Climate impact on plankton ecosystems in the Northeast Atlantic

AJ Richardson, DS SCHOEMAN

    Research output: Contribution to journalArticle

    494 Citations (Scopus)

    Abstract

    It is now widely accepted that global warming is occurring, yet its effects on the world's largest ecosystem, the marine pelagic realm, are largely unknown. We show that sea surface warming in the Northeast Atlantic is accompanied by increasing phytoplankton abundance in cooler regions and decreasing phytoplankton abundance in warmer regions. This impact propagates up the food web (bottom-up control) through copepod herbivores to zooplankton carnivores because of tight trophic coupling. Future warming is therefore likely to alter the spatial distribution of primary and secondary pelagic production, affecting ecosystem services and placing additional stress on already-depleted fish and mammal populations.
    LanguageEnglish
    Pages1609-1612
    JournalScience
    Volume305
    Issue number5690
    Publication statusPublished - Sep 2004

    Fingerprint

    climate effect
    plankton
    warming
    phytoplankton
    bottom-up control
    ecosystem
    carnivore
    ecosystem service
    food web
    global warming
    herbivore
    sea surface
    zooplankton
    mammal
    spatial distribution
    fish
    effect
    world

    Cite this

    Richardson, AJ., & SCHOEMAN, DS. (2004). Climate impact on plankton ecosystems in the Northeast Atlantic. Science, 305(5690), 1609-1612.
    Richardson, AJ ; SCHOEMAN, DS. / Climate impact on plankton ecosystems in the Northeast Atlantic. In: Science. 2004 ; Vol. 305, No. 5690. pp. 1609-1612.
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    abstract = "It is now widely accepted that global warming is occurring, yet its effects on the world's largest ecosystem, the marine pelagic realm, are largely unknown. We show that sea surface warming in the Northeast Atlantic is accompanied by increasing phytoplankton abundance in cooler regions and decreasing phytoplankton abundance in warmer regions. This impact propagates up the food web (bottom-up control) through copepod herbivores to zooplankton carnivores because of tight trophic coupling. Future warming is therefore likely to alter the spatial distribution of primary and secondary pelagic production, affecting ecosystem services and placing additional stress on already-depleted fish and mammal populations.",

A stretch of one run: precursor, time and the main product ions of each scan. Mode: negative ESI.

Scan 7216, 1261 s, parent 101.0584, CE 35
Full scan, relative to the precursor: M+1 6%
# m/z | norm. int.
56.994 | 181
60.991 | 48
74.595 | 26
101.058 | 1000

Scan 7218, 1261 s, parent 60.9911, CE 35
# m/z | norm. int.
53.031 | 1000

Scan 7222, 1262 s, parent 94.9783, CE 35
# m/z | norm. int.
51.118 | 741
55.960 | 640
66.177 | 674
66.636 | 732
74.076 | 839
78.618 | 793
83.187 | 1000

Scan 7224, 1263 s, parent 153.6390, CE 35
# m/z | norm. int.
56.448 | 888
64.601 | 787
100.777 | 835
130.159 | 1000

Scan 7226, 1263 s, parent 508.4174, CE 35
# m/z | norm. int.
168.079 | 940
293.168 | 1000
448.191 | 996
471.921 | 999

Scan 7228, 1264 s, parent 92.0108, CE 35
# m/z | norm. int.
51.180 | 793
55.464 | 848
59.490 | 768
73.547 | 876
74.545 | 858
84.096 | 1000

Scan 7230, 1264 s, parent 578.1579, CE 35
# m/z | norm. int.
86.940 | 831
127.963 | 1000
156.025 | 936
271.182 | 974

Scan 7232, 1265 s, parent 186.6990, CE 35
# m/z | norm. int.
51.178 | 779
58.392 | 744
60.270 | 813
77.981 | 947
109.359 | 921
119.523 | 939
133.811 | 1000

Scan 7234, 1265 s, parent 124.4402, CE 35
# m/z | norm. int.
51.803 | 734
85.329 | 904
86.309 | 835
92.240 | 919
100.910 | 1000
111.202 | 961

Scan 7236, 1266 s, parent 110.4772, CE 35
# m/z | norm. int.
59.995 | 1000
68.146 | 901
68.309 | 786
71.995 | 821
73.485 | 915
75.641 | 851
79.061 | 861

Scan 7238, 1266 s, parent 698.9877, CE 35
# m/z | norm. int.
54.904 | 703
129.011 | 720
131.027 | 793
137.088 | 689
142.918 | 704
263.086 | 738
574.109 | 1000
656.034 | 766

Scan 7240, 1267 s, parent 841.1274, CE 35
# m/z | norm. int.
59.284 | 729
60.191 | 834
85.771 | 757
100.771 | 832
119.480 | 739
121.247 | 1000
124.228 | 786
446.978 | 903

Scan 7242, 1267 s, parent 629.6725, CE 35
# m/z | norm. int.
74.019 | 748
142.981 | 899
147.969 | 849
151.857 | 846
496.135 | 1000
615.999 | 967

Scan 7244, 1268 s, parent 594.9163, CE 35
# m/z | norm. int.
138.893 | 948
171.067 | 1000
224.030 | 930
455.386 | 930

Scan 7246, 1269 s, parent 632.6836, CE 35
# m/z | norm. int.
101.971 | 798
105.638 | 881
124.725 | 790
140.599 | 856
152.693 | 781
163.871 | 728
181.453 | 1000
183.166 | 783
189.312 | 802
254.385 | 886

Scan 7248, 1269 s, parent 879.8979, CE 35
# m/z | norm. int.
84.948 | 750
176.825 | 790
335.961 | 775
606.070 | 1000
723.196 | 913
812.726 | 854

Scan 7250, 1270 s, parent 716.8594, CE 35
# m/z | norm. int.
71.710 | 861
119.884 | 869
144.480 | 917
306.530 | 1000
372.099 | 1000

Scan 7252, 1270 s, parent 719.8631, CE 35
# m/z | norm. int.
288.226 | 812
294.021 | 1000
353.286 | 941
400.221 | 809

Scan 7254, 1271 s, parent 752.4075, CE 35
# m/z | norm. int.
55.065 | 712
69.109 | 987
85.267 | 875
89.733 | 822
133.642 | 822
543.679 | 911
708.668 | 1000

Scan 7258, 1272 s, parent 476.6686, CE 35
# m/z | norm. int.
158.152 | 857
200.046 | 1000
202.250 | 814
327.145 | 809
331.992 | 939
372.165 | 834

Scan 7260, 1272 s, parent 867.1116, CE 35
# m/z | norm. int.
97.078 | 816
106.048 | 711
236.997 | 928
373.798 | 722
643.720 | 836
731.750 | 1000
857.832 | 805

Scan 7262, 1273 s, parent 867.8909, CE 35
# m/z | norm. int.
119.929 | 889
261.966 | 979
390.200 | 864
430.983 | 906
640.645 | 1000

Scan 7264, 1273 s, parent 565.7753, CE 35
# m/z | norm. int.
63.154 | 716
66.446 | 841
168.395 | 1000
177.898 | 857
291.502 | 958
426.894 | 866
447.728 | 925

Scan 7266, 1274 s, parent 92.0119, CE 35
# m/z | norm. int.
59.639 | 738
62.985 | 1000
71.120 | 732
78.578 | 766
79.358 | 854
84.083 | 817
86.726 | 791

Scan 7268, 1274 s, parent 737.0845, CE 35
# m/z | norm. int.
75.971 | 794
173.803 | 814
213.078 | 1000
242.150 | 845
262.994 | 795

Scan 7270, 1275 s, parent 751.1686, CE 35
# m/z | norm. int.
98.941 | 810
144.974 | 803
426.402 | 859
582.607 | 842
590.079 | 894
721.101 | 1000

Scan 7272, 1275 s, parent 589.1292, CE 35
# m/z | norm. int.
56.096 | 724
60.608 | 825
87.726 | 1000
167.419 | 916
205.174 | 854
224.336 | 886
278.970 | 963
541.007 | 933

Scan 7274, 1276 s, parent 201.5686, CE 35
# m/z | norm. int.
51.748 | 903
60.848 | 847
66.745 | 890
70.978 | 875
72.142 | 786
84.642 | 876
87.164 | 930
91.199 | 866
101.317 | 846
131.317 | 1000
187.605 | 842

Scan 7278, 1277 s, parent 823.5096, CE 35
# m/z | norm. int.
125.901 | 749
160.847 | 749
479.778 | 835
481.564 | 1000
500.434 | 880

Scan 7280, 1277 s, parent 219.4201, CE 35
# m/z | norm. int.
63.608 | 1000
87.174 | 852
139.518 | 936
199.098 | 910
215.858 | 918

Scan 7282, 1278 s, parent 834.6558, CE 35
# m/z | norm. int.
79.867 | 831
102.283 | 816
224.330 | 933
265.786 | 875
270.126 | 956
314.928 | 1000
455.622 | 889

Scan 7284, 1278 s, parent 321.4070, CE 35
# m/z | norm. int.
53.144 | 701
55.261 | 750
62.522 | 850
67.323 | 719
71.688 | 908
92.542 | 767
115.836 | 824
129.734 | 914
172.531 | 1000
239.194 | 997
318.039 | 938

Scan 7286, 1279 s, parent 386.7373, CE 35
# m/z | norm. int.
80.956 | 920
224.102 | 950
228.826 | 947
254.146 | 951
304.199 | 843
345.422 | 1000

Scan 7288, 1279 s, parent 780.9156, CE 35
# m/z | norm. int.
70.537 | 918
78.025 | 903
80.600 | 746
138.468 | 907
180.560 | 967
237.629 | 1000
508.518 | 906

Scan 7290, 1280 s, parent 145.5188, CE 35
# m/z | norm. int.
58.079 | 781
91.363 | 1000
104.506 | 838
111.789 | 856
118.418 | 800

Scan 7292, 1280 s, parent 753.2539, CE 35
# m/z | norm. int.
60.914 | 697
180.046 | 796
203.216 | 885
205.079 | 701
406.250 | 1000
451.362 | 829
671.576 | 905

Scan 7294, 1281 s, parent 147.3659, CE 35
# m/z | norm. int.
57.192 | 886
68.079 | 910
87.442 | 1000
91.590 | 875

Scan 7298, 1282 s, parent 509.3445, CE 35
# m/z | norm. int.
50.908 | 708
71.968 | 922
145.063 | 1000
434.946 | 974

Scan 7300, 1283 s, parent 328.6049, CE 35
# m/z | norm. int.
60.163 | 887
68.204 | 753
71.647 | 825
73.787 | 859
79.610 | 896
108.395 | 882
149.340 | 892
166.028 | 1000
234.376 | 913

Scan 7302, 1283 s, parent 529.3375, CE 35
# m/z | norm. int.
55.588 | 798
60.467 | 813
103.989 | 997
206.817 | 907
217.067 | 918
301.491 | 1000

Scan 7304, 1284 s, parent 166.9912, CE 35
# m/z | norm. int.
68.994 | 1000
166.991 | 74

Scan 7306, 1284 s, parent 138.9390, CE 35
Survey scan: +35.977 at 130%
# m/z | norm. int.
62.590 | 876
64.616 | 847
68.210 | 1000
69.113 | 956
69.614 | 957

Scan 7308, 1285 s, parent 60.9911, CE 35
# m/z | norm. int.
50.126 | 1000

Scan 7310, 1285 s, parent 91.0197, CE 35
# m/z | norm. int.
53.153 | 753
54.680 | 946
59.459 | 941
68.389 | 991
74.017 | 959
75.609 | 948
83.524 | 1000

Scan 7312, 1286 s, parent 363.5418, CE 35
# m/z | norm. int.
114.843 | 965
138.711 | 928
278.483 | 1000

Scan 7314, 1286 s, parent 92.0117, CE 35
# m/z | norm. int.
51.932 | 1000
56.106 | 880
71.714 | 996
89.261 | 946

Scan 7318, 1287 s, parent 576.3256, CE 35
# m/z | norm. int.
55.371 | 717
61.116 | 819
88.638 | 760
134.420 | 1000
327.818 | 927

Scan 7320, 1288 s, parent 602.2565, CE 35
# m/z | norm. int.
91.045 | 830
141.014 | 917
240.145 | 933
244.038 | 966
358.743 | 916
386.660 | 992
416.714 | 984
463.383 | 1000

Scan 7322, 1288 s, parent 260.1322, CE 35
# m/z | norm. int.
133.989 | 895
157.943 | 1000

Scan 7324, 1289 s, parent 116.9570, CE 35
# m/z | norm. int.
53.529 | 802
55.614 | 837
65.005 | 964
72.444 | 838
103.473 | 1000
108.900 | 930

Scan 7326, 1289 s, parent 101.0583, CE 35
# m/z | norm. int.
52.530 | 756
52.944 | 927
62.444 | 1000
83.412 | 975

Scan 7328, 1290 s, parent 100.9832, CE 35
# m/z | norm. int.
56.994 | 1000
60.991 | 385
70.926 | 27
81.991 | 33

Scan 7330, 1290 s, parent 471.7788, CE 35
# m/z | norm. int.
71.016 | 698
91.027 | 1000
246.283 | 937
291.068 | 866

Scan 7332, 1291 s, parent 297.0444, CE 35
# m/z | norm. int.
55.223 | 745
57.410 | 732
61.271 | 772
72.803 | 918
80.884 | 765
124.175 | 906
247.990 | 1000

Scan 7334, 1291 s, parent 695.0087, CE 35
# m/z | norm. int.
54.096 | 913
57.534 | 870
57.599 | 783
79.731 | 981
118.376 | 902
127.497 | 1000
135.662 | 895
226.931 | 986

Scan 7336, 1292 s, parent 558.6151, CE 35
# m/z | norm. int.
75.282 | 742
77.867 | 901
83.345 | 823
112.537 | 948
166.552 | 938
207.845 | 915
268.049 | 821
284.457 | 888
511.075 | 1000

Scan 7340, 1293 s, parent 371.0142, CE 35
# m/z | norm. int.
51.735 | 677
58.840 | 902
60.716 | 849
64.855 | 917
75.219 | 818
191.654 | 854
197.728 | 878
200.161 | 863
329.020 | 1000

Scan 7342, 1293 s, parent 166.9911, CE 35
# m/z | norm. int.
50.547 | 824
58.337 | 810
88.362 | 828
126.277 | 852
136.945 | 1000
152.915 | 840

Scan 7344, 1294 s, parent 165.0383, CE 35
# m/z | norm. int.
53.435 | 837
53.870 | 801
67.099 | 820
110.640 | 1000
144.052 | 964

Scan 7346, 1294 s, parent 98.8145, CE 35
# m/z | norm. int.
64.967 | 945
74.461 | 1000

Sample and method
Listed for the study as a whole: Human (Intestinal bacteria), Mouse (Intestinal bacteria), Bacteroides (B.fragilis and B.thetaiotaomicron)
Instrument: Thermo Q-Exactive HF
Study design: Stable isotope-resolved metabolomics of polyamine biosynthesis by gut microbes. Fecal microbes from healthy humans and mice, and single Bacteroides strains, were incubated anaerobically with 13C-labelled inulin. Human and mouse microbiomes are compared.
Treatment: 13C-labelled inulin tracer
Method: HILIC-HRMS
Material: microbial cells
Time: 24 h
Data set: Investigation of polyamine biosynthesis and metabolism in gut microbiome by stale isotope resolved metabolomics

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    Richardson, AJ & SCHOEMAN, DS 2004, 'Climate impact on plankton ecosystems in the Northeast Atlantic', Science, vol. 305, no. 5690, pp. 1609-1612.

    Climate impact on plankton ecosystems in the Northeast Atlantic. / Richardson, AJ; SCHOEMAN, DS.

    In: Science, Vol. 305, No. 5690, 09.2004, p. 1609-1612.

    Research output: Contribution to journalArticle

    TY - JOUR

    T1 - Climate impact on plankton ecosystems in the Northeast Atlantic

    AU - Richardson, AJ

    AU - SCHOEMAN, DS

    PY - 2004/9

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    N2 - It is now widely accepted that global warming is occurring, yet its effects on the world's largest ecosystem, the marine pelagic realm, are largely unknown. We show that sea surface warming in the Northeast Atlantic is accompanied by increasing phytoplankton abundance in cooler regions and decreasing phytoplankton abundance in warmer regions. This impact propagates up the food web (bottom-up control) through copepod herbivores to zooplankton carnivores because of tight trophic coupling. Future warming is therefore likely to alter the spatial distribution of primary and secondary pelagic production, affecting ecosystem services and placing additional stress on already-depleted fish and mammal populations.

    AB - It is now widely accepted that global warming is occurring, yet its effects on the world's largest ecosystem, the marine pelagic realm, are largely unknown. We show that sea surface warming in the Northeast Atlantic is accompanied by increasing phytoplankton abundance in cooler regions and decreasing phytoplankton abundance in warmer regions. This impact propagates up the food web (bottom-up control) through copepod herbivores to zooplankton carnivores because of tight trophic coupling. Future warming is therefore likely to alter the spatial distribution of primary and secondary pelagic production, affecting ecosystem services and placing additional stress on already-depleted fish and mammal populations.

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    VL - 305

    SP - 1609

    EP - 1612

    JO - Science

    T2 - Science

    JF - Science

    SN - 0036-8075

    IS - 5690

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    Richardson AJ, SCHOEMAN DS. Climate impact on plankton ecosystems in the Northeast Atlantic. Science. 2004 Sep;305(5690):1609-1612.